'Thrift' is not a bad word

A chat with the woman for whom secondhand is a way of life

By , Staff writer of The Christian Science Monitor

When Holly Harris and her husband, Chuck Lamb, go on vacation, they play a little game, which is to travel on the cheap. The objective is to spend no more than $25 a day on lodging, food, and entertainment.

If that sounds impossible, it isn't for Ms. Harris, arguably one of the savviest bargain hunters in America.

Her love and knowledge of secondhand merchandise comes through in a free newspaper, Rummaging Through Northern California, which she publishes from the couple's modest home in touristy Sonoma, Calif., about 40 miles north of San Francisco.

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Harris also puts out an annual resale directory and she has a Web site - www.rummaging.com - which offers a wealth of information about all aspects of secondhand shopping.

Recently, on a quiet afternoon in her home office, Harris fielded questions about her combination avocation-occupation:

What are some of the trends you see emerging in terms of secondhand shopping?

You've got a lot more furniture, actually high-level furniture-consignment shops that look like showrooms. This market is growing rapidly because it's difficult to sell stuff out of your home, particularly furniture.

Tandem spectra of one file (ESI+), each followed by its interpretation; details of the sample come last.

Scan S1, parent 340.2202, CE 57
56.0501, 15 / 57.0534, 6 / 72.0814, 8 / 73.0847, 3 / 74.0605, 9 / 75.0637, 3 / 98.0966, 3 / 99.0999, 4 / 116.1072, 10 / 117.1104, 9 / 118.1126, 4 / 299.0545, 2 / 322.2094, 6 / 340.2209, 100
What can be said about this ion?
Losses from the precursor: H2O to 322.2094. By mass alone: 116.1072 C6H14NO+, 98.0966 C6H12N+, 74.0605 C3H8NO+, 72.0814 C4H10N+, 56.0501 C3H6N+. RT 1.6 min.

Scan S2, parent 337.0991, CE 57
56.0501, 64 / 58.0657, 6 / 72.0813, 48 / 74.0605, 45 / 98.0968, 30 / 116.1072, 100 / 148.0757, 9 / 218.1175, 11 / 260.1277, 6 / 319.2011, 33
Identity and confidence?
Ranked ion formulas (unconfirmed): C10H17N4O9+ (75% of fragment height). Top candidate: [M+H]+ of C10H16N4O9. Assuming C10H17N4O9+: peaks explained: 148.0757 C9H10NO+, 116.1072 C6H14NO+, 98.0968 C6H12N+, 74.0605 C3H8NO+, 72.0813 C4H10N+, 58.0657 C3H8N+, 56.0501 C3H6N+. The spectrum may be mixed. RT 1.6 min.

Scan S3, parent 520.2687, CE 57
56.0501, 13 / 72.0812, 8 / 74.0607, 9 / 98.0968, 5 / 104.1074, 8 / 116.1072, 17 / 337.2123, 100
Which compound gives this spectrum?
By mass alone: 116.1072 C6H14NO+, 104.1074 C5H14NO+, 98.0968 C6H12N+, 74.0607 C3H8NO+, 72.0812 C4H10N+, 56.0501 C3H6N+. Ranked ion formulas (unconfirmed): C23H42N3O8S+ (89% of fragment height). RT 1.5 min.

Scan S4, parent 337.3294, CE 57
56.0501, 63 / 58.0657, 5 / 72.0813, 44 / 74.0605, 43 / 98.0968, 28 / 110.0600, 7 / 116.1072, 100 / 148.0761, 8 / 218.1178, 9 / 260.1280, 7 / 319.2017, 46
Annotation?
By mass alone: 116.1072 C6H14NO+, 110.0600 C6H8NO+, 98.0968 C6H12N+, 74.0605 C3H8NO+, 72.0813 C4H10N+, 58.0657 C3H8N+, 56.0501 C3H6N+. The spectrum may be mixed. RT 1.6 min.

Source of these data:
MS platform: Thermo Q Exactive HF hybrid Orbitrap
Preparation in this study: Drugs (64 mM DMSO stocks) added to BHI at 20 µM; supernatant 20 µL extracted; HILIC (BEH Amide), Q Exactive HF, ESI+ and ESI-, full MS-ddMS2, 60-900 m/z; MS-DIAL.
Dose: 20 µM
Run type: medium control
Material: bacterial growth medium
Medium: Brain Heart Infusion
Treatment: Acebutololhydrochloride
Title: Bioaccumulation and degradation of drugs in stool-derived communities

Is there still a grass-roots feeling to secondhand businesses?

Yes, I think there's a fair amount of that. Secondhand businesses are often operated by women. In children's clothing consignment, many are run by single mothers, who may be divorced. They have no career, yet want to take care of their kids and this is a way they can actually have their children with them. Also, it's easy to get into the consignment business because you don't have to put out money for inventory.

You seem to be living a pretty normal life here, which must be encouraging for people interested in changing their lifestyle.

Yes, that's what people are amazed by. "Well, she looks just like one of us," they say. It's true. Probably the only thing I buy new - and then it's usually from opened boxes, close-outs, and things like that - is computer equipment just because it's changing so rapidly and I have to have state-of-the-art equipment to publish the newspaper.

A recent issue carried an article about grocery bargains. What's the connection to secondhand purchasing?

The grocery, cosmetic, and health-aid markets are constantly doing surveys and revamping the packaging. As they do, good stuff that's on the shelves is pulled and sold at stores like the Grocery Outlets here in California. You're buying perfectly good products for 40 to 60 percent off.

Is the Internet a boon to secondhand sales?

I've started to sell some things on the Internet to get a feel for it. It's so lucrative that my husband just quit his job as the vice president of a small company [to sell online]. People who would never be caught dead at a flea market, thrift shop, or consignment shop are going on e-Bay.

Are your friends and relatives avid secondhand shoppers?

Not necessarily. My mother says, "Oh, you have better thrift shops than where I live." If you're the type of person who has to go out and buy exactly what you want when you want it, then you'll have to pay top dollar.

(c) Copyright 1999. The Christian Science Publishing Society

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